You are here: Home - Household Bills - News -

Rising energy bills: should you go for a fixed tariff?

Written by:
Heating bills may not be top priority as we bask in an Indian summer but consumers are being urged to review their energy tariffs now before prices start to soar.

According to Mark Todd of comparison service, now is the time of year providers historically start increasing their prices as they stock up to meet demand over the winter months.

And he believes this year will be no exception: “I fear 5%-10% cost increases are on the way.”

One of the big decisions for households is whether to opt for a fixed term or variable plan. A fixed price tariff means that your unit rates stay at one price for the duration of the plan, which can range from one to three years.

The main benefit of fixing your tariff is that it will protect you from any future price rises. Of course, you will miss out if energy prices drop.

However, Todd says all evidence points towards energy prices continuing on an upward spiral.

“There has been a three year bounce and there are no indications costs are coming down. The big hope is fracking but that seems to be making slow progress in the UK,” he said.

Gas imports are also at record highs, according to government figures released last week, which Todd says adds to pricing pressure: “It costs more when you are importing it.”

In light of expected price hikes, a number of providers have launched fixed-tariff deals lately in an attempt to attract customers.

This week ScottishPower launched a new product that will fix prices until 31st December 2016. The Help Beat Cancer Fixed Price Energy January 2017 deal is currently the longest fixed price product in the market, and has an annual average bill of £1,350. The provider will donate £10 to Cancer Research UK on taking out the deal, with a further £10 a year donation until it ends.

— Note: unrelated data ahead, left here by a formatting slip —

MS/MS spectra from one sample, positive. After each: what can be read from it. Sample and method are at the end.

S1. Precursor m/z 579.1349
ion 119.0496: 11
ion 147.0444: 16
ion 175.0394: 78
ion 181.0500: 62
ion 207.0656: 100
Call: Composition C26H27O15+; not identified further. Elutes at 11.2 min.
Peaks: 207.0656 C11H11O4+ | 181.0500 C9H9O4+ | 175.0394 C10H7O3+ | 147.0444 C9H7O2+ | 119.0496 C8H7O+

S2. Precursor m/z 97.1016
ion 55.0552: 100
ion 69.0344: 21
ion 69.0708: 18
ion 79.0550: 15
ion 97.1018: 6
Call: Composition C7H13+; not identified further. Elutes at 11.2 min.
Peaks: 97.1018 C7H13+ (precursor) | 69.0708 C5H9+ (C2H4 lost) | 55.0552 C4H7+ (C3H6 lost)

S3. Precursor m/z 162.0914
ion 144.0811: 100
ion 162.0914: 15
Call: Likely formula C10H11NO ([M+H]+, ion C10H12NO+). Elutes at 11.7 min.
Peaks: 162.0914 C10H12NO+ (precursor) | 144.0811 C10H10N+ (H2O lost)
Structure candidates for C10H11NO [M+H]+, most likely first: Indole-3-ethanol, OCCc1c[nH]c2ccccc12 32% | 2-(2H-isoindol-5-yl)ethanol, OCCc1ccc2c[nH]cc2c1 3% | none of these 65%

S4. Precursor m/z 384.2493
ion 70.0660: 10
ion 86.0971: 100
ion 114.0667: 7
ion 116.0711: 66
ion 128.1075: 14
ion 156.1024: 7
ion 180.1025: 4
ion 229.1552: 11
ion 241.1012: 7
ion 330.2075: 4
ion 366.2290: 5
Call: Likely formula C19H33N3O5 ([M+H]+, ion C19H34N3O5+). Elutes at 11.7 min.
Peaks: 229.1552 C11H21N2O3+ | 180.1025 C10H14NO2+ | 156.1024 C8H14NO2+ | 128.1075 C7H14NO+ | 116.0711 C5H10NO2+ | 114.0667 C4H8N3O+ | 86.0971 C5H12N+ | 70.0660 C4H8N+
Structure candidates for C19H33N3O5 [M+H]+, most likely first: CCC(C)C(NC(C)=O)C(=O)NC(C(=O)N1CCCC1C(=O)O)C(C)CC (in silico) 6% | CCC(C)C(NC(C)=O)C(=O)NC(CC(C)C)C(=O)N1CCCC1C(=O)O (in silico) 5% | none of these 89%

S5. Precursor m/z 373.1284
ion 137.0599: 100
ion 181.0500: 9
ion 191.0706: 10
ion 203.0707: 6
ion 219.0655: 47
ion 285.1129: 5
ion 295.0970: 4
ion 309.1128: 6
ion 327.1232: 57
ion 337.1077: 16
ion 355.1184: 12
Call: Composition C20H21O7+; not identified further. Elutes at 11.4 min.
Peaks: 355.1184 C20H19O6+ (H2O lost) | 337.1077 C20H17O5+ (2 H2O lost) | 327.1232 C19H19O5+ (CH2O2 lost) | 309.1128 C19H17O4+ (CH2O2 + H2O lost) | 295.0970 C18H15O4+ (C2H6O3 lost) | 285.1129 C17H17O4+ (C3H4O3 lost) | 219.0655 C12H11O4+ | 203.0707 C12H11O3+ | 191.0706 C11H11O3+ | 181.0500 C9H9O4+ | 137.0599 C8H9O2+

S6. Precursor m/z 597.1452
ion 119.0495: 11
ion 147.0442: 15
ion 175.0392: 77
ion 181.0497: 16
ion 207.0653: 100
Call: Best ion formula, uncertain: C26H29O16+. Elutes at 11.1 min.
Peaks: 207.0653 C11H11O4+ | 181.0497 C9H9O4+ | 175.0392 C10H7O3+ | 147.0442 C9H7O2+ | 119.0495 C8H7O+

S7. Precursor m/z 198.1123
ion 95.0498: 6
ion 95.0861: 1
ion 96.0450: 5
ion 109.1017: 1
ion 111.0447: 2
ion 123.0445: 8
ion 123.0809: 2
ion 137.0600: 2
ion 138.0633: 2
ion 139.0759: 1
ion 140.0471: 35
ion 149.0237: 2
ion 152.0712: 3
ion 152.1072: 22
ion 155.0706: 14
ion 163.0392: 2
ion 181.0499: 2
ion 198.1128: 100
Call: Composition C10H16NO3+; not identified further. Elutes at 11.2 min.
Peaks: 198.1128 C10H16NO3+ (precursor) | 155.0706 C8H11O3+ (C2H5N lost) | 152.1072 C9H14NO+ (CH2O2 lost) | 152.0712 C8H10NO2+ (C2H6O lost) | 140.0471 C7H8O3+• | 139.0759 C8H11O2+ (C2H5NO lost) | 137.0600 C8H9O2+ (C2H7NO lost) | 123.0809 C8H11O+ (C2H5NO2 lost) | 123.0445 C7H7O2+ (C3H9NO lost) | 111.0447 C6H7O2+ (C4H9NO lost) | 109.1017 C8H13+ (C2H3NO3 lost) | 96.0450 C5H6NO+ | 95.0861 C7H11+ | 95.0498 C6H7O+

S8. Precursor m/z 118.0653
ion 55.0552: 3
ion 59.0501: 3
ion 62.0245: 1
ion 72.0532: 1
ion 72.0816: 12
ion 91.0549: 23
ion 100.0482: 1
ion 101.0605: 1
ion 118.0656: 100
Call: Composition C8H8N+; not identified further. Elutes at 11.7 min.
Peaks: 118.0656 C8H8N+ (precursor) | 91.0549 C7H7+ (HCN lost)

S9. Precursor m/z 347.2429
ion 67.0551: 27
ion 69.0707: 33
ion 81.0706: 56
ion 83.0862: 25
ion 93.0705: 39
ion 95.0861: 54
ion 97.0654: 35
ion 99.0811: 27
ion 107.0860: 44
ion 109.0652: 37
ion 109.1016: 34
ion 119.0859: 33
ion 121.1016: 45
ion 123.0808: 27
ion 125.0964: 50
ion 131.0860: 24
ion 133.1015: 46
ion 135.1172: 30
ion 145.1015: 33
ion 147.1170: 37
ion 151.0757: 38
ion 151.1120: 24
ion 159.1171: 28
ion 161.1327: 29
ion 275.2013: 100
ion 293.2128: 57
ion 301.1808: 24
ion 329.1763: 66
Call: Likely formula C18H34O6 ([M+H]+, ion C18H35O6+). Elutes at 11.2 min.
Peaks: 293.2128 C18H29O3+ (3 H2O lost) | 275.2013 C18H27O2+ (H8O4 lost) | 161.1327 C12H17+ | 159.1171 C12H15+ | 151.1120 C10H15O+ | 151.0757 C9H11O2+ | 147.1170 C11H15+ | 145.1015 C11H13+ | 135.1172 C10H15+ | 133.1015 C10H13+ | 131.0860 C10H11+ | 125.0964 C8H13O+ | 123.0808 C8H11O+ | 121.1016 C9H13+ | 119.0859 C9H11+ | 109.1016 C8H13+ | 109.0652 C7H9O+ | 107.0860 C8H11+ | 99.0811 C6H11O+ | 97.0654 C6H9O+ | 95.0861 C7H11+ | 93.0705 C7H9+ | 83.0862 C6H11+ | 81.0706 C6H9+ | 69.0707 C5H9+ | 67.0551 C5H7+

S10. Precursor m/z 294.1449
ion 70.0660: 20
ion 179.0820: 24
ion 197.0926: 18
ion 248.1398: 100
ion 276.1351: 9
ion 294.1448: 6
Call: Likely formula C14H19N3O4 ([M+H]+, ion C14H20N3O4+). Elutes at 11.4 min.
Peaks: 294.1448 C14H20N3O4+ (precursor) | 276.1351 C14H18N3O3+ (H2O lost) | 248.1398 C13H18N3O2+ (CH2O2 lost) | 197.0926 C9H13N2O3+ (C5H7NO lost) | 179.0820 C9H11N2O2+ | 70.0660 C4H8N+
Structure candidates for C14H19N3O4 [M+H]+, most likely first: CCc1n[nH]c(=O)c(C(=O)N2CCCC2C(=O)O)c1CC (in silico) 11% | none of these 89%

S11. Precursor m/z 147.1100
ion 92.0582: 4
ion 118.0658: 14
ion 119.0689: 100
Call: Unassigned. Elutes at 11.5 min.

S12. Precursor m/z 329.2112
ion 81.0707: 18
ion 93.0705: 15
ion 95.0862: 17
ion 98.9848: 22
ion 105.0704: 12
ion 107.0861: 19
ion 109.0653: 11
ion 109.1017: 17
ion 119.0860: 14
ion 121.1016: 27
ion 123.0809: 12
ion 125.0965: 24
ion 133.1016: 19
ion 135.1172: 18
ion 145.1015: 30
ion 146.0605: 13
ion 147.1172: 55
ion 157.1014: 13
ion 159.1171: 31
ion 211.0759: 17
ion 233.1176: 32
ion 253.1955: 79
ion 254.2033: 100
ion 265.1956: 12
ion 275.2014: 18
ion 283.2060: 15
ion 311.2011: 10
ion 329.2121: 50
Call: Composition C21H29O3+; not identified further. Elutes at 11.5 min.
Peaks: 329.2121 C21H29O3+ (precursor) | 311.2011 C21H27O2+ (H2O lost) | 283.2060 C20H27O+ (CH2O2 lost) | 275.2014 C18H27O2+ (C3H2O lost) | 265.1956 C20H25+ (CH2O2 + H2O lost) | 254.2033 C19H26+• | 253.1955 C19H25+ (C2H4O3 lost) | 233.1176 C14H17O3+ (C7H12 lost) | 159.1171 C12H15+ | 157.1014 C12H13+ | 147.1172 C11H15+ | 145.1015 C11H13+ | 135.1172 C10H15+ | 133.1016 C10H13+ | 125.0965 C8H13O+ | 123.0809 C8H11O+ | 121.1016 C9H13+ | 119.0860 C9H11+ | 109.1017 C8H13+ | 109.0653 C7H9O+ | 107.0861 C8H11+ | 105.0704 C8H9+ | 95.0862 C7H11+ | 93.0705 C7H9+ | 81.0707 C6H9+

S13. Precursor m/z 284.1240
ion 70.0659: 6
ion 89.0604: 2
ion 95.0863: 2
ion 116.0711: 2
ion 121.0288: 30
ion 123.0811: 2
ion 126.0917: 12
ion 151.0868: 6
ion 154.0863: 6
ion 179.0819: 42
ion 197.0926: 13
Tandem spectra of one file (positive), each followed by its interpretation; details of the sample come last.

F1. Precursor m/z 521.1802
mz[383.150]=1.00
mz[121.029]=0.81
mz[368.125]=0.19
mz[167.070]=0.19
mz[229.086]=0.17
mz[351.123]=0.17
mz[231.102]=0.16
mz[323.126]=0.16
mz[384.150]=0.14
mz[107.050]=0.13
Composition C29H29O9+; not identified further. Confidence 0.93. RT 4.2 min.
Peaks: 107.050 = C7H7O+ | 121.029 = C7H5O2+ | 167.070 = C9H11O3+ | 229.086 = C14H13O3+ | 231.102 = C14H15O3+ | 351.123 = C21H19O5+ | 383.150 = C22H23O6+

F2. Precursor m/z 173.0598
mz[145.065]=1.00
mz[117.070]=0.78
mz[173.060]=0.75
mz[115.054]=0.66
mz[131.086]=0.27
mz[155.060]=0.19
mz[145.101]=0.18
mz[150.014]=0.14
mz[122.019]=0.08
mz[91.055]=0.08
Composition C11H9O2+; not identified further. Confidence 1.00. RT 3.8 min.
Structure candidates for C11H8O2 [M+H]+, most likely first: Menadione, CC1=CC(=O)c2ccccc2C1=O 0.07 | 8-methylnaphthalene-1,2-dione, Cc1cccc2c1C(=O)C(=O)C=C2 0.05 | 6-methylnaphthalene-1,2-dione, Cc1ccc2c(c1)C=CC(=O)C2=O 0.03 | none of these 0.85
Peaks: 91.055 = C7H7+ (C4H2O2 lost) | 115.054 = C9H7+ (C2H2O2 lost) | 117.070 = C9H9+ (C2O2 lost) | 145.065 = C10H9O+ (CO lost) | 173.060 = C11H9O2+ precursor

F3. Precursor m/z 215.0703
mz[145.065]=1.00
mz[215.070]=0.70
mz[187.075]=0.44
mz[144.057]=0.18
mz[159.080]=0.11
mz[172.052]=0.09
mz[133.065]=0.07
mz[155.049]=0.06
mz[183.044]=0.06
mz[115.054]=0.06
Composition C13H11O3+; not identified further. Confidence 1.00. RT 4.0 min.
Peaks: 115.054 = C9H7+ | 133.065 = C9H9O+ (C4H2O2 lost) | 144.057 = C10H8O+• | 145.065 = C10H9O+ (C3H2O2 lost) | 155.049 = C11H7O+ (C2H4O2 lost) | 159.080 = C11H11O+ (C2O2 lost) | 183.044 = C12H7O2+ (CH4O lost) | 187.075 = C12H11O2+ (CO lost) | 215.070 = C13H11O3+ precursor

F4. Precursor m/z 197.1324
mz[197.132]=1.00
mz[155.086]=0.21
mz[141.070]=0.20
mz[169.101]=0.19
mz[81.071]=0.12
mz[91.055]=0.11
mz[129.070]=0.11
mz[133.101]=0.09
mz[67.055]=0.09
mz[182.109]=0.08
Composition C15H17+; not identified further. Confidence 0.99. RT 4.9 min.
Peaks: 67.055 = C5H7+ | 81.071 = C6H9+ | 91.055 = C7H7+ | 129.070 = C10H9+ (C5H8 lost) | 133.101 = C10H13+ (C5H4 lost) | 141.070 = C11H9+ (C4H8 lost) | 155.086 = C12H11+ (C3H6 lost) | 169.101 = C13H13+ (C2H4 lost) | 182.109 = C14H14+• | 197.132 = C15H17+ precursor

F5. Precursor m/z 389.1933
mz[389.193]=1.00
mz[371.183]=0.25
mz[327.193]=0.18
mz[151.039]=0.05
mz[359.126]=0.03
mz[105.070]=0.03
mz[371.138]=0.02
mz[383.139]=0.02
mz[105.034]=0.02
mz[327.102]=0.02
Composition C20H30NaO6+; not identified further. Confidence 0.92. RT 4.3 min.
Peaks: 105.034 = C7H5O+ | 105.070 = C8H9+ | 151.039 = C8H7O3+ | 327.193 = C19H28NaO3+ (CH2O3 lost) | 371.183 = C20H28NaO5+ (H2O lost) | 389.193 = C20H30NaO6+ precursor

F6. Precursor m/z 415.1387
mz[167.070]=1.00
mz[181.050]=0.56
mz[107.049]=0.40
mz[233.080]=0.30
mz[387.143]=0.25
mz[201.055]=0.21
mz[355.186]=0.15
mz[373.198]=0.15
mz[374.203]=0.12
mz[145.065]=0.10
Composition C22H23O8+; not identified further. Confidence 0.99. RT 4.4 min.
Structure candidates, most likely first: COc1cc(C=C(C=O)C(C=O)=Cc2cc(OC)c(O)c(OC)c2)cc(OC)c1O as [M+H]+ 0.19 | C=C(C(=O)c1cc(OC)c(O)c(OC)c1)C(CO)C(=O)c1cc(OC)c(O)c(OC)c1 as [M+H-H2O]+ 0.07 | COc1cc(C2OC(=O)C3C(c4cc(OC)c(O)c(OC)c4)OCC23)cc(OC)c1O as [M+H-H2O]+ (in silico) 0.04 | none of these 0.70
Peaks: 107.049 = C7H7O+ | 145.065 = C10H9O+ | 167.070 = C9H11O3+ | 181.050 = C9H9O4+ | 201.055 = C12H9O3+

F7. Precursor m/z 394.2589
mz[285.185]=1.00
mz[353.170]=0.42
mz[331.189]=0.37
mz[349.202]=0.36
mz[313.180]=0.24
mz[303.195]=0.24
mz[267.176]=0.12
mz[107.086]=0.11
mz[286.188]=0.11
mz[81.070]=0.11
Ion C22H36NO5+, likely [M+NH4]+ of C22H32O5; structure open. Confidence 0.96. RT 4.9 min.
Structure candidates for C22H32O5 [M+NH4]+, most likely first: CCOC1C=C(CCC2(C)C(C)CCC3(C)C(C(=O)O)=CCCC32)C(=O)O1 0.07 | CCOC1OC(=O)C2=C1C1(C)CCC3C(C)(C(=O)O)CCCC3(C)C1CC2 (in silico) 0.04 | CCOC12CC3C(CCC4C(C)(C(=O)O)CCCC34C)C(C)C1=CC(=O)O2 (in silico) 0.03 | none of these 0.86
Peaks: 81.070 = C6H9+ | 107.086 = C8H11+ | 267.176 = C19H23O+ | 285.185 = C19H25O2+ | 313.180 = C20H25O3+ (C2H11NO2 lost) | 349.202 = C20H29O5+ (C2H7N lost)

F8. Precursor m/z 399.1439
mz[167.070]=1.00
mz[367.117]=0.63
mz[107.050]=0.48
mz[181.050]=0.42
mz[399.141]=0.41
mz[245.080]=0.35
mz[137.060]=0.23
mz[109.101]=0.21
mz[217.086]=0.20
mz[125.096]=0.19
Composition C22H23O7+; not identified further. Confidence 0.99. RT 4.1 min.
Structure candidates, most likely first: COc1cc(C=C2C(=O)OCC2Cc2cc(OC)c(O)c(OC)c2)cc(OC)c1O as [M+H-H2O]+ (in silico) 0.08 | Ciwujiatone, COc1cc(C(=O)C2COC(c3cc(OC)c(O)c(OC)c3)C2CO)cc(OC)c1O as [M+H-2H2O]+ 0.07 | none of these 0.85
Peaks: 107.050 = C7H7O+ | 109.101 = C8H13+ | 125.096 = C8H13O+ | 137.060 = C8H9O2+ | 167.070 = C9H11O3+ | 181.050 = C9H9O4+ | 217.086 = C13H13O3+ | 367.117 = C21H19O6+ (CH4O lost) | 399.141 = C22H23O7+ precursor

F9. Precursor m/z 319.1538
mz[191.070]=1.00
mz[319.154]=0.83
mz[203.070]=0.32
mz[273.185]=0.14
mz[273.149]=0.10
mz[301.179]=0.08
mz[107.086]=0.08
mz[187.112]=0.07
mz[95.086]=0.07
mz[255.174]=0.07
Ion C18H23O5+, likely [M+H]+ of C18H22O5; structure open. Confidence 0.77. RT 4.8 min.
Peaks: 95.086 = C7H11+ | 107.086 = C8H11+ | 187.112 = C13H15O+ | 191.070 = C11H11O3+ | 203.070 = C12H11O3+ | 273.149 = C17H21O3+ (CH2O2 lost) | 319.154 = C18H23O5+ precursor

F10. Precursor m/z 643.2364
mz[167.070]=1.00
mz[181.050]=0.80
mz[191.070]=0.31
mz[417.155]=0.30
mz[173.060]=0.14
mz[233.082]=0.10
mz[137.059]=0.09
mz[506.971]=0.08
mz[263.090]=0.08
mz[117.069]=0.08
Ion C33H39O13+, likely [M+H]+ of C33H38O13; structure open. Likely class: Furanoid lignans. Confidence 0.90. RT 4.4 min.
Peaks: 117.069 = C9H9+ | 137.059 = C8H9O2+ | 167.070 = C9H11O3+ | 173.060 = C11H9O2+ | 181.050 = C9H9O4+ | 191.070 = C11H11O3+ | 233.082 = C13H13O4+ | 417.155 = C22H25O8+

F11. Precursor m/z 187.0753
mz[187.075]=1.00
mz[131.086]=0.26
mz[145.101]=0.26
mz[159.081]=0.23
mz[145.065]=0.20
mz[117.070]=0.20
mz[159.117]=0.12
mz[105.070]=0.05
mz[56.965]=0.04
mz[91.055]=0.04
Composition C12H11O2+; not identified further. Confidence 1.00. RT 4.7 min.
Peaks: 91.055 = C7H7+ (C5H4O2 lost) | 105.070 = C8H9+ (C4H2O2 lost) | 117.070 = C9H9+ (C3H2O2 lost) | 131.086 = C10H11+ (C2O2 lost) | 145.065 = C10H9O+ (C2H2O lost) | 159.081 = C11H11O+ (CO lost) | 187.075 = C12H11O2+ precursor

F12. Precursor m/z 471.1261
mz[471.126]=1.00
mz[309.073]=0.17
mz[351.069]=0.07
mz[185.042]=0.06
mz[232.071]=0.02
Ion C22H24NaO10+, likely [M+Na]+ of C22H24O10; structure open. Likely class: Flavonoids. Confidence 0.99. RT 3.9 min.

However, consumers need to decide what matters most to them: price or length. The cheapest on the market is M&S Energy Fix & Save, which will cost on average £1,139 with a £50 cancellation fee but is only fixed until September 2014.


  Supplier Plan Name Date prices are fixed to Average Bill Size (£) Additional Info
Cheapest on the market M&S Energy Fix & Save 30.09.2014 £1,139 £50 Cancellation fee
Second cheapest fix npower Online Price Fix October 2014 31.10.2014 £1,181 No cancellation fee
Cheapest variable First:Utility iSave v16 N/A £1,155 N/A
Second cheapest variable npower Energy Online Oct 2014 N/A £1,156 N/A
Second longest fix EDF Energy Blue+Price Freeeeze November 2016 30.11.2016 £1,350 No cancellation fee
Longest fix ScottishPower Help Beat Cancer Fixed Price Energy Online January 2017 31.12.2016 £1,350 £25 Per Fuel Cancellation fee if moving to another supplier


Related Posts

Tag Box

There are 0 Comment(s)

If you wish to comment without signing in, click your cursor in the top box and tick the 'Sign in as a guest' box at the bottom.

The savings accounts paying the most interest

If one of your jobs this month is to get your finances in order, moving your savings to a higher paying deal i...

Coronavirus and your finances: what help can you get?

News and updates on everything to do with coronavirus and your personal finances.

Everything you need to know about being furloughed

If you’ve been ‘furloughed’ by your company, here’s what it means…

What will happen if rates change

How your finances will be impacted by a rise in interest rates.

Regular Savings Calculator

Small regular contributions can build up nicely over time.

Online Savings Calculator

Work out how your online savings can build over time.

Having a baby and your finances: seven top tips

We’re guessing the Duchess of Cambridge won’t be fretting about maternity pay or whether she’ll still be...

Protecting family wealth: 10 tips for cutting inheritance tax

Inheritance tax - sometimes known as 'death tax' - can cause even more heartache for bereaved families. But th...

Travel insurance: Five tips to ensure a successful claim

Ahead of your summer holiday, it’s important to make sure you have the right level of travel cover or you co...

Money Tips of the Week

Read previous post:
Just half of retirement income to come from pensions – study

UK adults expect to generate just half of their retirement income from pensions, a study has found.